The Biden administration is now negotiating a proposal to reduce tailpipe emissions after former President Donald Trump rolled back Obama-era standards meant to combat climate change. Jill Nolin/Georgia Recorder
Advocates and a pair of local Georgia officials are urging adoption of clean car standards and called on federal leaders to do more to pave the way for widespread adoption of low-emission vehicles.
The Biden administration is currently negotiating a proposal to reduce tailpipe emissions after former President Donald Trump rolled back Obama-era standards meant to combat climate change.
“All Georgians deserve to breathe clean air,” Shelley Francis, co-founder and director of EVHybridNoire, which is an Atlanta-based group representing multi-cultural electric car drivers, said in a call with reporters Thursday organized by the Southeast Energy Efficiency Alliance.
“Across Georgia, approximately 250,000 children and nearly 620,000 adults suffer from asthma,” Frances said, adding that the number of children with asthma could fill Mercedes Benz Stadium about three and a half times. “Exposure to transportation emissions is a public health crisis that not enough people are talking about.”
Much of what happens next hinges on what the federal government does with clean car standards and how much leeway states are given to enact tougher standards, said Anne Blair, director of energy efficient transportation for the Southeast Energy Efficiency Alliance.
Blair also called on the feds to set strong heavy-duty truck standards and invest in the infrastructure needed to support electric vehicles, such as charging stations.
“Just as there is no silver bullet for an economic recovery, there’s no single solution to solving air pollution or climate change,” Blair said. “Rather, we must take several different actions to boost the economy and target different sources of pollution.”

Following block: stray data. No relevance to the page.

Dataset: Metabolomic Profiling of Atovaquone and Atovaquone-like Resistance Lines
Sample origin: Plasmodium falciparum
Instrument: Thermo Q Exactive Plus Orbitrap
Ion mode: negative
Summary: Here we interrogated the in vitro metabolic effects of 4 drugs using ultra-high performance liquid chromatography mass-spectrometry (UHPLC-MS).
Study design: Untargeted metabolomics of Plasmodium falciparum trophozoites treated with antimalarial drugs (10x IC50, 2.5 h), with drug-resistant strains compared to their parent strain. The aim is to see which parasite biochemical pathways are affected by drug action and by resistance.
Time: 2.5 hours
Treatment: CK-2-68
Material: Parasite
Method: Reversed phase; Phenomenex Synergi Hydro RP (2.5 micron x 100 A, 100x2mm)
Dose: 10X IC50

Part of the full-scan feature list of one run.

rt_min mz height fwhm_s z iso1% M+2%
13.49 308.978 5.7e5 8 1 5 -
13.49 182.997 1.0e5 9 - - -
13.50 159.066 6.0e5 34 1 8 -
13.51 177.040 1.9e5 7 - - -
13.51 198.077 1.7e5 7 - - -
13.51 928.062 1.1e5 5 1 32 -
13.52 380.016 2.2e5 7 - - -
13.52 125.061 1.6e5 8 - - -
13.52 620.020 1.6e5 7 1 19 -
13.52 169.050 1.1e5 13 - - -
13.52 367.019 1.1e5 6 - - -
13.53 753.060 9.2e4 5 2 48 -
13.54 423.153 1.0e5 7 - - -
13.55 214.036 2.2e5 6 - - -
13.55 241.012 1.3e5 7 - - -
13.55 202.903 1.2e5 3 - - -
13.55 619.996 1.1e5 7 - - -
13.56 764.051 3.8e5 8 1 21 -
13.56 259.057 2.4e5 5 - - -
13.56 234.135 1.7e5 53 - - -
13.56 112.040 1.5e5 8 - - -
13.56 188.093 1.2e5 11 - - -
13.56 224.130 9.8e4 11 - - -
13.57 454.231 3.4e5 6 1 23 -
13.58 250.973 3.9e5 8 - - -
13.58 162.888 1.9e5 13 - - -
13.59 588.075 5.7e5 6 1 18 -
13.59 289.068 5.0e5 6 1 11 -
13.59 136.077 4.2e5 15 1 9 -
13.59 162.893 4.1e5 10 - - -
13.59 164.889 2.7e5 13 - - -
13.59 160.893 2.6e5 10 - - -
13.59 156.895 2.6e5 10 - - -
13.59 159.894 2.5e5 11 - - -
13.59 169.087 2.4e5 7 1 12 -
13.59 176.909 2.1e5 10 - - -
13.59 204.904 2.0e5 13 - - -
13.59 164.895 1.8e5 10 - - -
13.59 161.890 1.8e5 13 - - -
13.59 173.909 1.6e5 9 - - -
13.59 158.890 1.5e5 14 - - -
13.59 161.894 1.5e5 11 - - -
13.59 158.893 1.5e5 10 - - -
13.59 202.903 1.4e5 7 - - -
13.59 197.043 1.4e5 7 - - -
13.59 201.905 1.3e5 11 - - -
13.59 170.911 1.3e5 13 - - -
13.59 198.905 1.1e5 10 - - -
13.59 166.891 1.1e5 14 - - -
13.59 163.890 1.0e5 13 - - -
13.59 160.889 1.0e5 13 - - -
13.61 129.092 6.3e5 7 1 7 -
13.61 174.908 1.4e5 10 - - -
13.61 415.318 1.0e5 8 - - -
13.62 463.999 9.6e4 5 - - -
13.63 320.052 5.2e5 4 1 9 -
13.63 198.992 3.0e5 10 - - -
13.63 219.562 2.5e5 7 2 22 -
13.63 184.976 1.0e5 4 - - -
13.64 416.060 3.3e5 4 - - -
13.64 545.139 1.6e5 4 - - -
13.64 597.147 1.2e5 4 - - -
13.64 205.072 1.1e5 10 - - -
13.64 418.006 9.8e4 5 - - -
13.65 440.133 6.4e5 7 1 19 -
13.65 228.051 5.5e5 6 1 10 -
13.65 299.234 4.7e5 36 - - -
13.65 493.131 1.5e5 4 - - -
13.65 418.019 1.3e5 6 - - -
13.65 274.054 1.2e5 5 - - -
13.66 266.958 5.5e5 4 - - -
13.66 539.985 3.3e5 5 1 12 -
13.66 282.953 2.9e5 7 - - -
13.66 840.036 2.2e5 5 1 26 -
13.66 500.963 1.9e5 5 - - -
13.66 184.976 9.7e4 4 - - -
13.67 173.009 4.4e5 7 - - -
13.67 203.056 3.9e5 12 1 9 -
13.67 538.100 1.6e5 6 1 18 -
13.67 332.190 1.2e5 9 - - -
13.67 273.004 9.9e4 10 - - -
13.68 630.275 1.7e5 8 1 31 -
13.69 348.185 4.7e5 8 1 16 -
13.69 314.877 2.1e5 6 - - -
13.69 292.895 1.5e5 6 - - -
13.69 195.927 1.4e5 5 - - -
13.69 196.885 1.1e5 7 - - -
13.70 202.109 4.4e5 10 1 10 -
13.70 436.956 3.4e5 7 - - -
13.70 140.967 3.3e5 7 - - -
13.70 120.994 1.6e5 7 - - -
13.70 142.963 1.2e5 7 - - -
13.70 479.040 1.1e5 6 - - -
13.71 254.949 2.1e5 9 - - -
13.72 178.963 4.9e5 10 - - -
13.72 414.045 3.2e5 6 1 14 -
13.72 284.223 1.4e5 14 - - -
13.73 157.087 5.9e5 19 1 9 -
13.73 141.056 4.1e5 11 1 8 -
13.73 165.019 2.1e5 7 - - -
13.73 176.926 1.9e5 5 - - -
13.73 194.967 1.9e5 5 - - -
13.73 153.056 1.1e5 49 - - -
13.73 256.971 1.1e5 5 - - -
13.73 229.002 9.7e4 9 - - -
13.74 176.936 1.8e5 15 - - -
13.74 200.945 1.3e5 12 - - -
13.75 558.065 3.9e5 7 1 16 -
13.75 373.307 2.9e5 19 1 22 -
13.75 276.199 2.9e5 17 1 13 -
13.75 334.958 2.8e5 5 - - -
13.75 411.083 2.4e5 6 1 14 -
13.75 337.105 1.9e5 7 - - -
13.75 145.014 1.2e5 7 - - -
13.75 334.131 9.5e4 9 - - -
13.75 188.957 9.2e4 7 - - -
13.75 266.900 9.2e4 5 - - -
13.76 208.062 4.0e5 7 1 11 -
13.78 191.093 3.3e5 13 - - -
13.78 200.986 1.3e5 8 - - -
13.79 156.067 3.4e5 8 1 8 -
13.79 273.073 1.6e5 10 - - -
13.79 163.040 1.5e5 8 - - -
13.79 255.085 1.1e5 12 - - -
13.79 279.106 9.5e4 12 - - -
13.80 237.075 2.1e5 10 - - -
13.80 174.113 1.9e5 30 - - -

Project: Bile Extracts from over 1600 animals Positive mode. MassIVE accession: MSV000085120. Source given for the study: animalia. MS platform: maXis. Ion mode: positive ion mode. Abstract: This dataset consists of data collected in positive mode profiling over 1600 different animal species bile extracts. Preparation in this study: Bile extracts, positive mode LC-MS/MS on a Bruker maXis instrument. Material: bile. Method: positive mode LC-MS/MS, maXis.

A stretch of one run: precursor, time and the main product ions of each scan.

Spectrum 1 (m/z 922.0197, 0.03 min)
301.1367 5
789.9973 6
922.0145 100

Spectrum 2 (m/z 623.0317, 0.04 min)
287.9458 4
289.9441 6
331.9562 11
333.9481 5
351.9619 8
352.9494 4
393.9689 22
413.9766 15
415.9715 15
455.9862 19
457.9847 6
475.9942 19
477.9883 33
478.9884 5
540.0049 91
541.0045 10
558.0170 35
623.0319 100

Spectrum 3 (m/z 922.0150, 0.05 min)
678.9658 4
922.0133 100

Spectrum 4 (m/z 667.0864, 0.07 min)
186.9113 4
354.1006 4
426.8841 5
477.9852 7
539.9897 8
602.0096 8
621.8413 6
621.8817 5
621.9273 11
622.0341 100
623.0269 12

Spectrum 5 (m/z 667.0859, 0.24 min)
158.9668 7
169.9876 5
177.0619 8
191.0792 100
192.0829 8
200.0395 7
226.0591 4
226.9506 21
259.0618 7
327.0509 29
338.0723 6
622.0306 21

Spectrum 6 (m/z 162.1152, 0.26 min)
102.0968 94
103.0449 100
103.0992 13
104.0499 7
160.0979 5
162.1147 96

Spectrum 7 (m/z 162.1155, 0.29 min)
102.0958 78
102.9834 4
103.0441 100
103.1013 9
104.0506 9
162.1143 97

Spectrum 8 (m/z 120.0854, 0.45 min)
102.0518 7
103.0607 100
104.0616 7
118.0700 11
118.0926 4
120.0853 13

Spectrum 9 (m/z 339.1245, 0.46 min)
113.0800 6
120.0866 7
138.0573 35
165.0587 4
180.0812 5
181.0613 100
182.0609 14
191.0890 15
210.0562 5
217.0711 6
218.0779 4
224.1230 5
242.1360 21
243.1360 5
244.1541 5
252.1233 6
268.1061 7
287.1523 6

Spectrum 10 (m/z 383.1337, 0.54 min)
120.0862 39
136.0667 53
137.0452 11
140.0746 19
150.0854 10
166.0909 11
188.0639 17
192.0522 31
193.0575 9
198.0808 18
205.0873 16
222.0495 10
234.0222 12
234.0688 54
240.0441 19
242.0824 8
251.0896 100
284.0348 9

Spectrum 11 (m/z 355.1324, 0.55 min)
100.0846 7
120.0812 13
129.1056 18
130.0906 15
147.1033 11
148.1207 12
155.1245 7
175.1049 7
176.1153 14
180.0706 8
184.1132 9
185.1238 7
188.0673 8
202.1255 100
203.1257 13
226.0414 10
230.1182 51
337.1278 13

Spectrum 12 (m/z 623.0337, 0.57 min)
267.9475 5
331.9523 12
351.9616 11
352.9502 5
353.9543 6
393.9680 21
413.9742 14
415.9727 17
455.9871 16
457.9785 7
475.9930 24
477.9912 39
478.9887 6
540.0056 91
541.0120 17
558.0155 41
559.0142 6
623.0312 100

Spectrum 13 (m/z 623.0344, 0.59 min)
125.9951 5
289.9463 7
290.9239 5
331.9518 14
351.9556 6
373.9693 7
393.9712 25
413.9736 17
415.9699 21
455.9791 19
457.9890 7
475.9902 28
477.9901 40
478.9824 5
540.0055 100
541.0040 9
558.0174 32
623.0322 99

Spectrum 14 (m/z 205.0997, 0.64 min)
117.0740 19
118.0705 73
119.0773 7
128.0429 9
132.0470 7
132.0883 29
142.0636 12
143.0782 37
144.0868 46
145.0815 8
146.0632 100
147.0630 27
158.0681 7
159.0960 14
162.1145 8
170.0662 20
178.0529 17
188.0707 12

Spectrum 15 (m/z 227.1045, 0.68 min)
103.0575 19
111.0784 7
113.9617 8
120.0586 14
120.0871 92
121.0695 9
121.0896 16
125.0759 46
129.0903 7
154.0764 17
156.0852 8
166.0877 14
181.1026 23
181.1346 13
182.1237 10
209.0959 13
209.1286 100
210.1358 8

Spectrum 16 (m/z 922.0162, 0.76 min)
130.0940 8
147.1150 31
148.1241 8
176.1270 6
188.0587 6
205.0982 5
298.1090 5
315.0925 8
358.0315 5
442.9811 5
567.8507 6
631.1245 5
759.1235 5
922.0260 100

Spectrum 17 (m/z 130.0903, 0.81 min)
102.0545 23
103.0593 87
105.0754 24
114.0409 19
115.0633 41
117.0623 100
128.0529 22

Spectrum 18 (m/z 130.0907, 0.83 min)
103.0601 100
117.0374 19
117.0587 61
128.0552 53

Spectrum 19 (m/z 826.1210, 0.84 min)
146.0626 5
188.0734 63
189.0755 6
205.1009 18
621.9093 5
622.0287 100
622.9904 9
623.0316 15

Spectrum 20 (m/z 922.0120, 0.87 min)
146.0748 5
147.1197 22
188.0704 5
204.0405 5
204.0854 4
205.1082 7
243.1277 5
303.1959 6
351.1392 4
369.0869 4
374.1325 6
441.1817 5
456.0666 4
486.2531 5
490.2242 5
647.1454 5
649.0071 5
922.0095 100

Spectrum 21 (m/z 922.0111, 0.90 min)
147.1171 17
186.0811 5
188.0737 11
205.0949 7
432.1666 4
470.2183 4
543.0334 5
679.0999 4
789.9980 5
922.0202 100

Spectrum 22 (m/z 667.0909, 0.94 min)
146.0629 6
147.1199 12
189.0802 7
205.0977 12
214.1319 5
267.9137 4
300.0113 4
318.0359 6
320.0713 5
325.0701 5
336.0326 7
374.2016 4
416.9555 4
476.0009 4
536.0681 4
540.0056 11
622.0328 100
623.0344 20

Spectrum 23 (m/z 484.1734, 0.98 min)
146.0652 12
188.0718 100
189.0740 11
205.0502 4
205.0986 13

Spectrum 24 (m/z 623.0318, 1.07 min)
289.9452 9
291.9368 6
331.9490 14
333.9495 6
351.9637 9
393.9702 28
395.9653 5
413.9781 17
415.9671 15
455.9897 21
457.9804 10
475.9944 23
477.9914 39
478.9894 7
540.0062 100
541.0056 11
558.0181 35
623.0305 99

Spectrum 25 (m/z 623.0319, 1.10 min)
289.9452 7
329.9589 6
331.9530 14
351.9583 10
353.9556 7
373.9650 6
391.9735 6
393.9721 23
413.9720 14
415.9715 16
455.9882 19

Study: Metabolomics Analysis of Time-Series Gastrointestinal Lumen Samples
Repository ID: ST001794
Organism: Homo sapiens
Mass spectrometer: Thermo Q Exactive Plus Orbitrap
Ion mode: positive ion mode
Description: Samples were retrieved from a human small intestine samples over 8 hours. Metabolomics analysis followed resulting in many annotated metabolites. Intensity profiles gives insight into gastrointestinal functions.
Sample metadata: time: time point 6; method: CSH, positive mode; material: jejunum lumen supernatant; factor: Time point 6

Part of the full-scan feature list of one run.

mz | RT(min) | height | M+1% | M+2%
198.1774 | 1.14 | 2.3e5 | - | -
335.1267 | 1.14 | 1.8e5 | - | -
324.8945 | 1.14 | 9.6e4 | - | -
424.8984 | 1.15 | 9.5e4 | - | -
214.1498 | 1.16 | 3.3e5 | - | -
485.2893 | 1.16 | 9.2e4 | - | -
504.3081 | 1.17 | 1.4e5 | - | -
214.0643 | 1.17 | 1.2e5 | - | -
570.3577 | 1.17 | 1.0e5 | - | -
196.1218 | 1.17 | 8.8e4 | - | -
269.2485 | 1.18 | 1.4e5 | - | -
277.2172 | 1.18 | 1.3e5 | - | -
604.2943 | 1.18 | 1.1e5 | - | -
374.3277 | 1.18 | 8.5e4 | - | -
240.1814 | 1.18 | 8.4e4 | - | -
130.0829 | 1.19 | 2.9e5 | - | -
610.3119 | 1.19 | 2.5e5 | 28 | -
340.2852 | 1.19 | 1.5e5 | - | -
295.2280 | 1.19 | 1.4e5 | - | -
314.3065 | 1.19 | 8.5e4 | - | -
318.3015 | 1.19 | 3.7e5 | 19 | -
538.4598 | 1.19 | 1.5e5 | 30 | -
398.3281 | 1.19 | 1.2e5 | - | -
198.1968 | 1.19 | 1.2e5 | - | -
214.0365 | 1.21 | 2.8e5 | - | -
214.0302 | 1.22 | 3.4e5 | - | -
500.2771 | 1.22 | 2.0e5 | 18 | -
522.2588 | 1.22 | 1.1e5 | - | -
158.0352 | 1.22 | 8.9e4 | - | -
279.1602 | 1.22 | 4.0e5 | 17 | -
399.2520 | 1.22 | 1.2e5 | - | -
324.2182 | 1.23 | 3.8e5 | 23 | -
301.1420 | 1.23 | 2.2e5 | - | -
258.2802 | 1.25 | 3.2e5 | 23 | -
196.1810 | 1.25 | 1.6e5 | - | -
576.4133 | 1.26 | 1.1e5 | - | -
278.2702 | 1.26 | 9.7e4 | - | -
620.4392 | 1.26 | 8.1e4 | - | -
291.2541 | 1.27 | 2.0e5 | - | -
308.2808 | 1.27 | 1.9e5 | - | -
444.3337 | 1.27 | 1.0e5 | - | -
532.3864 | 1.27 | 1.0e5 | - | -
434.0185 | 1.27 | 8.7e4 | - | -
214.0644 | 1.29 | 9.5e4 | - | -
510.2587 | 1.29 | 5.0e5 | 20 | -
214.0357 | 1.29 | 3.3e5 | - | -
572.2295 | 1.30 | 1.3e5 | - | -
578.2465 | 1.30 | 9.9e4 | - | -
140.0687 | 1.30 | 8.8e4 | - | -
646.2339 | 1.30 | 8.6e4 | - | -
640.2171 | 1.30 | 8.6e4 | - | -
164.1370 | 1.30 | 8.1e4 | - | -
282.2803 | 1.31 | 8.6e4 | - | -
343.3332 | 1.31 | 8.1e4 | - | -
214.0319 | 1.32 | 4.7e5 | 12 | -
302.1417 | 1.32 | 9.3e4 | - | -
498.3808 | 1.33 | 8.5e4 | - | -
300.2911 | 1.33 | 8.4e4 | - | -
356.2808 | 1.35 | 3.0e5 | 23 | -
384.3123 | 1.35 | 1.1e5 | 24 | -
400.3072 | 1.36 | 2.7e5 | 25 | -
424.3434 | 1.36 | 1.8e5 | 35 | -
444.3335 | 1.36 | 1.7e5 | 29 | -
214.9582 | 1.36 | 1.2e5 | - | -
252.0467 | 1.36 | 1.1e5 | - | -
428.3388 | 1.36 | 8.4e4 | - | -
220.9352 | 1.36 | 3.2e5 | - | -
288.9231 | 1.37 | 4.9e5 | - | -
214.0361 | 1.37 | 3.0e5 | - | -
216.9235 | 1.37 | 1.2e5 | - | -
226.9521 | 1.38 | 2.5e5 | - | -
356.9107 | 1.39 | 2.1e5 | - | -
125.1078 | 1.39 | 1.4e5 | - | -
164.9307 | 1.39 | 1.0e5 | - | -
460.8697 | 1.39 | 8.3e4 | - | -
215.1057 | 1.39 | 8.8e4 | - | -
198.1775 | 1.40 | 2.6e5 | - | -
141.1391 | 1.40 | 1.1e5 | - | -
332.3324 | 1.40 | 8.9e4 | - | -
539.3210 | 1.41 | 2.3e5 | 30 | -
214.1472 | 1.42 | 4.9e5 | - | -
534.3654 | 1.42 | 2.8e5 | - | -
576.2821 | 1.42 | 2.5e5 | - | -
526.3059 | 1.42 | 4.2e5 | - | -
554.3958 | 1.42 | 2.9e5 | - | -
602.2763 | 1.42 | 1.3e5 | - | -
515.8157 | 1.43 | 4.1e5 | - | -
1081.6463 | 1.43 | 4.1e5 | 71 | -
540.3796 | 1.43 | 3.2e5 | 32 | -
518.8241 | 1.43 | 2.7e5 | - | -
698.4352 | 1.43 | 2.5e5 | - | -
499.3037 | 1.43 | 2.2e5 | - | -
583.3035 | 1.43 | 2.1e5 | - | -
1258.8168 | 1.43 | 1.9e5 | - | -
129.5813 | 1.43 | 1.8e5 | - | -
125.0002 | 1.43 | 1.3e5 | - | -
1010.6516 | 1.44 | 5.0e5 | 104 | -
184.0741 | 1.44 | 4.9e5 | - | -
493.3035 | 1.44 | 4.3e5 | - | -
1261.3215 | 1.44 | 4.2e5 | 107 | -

Augusta Mayor Hardie Davis and Dekalb County Commissioner Ted Terry, who participated in the alliance’s press conference, said local leaders can help steer their local communities toward electric-powered transportation, such as by adding electric vehicles to city and county fleets.
Terry said he jumps at every chance to ask developers – particularly apartment builders who are planning parking garages – what they are doing to accommodate electric vehicles. And even something as simple as having home charging capability already set up for new homeowners could make the decision to convert to electric all that much easier, he said.
“I think we really have an opportunity to lead by example at the local level, but there really is only so much that we can do,” Terry said. “At the federal level, the billions of billions of dollars of investments spread out across all of the thousands … That’s a lot of infrastructure and a lot of electric lines that need to be laid, and we absolutely could use that investment. It absolutely will help us in what we’re already trying to do.”
Biden has outlined an ambitious $2 trillion jobs plan that includes a shift toward clean energy, although Republicans have criticized Biden’s proposal to pay for his sweeping plans with a tax increase on the wealthy and corporations.
“The American Jobs Plan will put engineers and construction workers to work building more energy-efficient buildings and homes. Electrical workers – IBEW members – installing 500,000 charging stations along our highways so we can own the electric car market,” Biden said in his first State of the Union address delivered last month to Congress.
“Folks, there’s no reason why American workers can’t lead the world in the production of electric vehicles and batteries,” he said.
Until 2015, Georgia offered a $5,000 tax credit for the purchase of low-emission vehicles, but efforts to resurrect it have gone nowhere. Instead, those driving electric cars now pay a fee to make up for the fuel taxes they are no longer paying.
Blair said such tax incentives help speed adoption, particularly while electric cars remain pricier than gas-powered vehicles. The price of batteries, though, continues to decline, she said.
“We are expecting vehicles to be at parity with (internal combustion) engines in a few years, but we need to speed that up,” Blair said. “With the impacts to our air quality and climate change, we do need to speed that.”
A last-minute deal saved a massive $2.6 billion SK Innovation plant in Commerce that will build batteries for Ford and Volkswagen electric vehicles. The project will employ about 2,600 people and support Biden’s clean energy plans.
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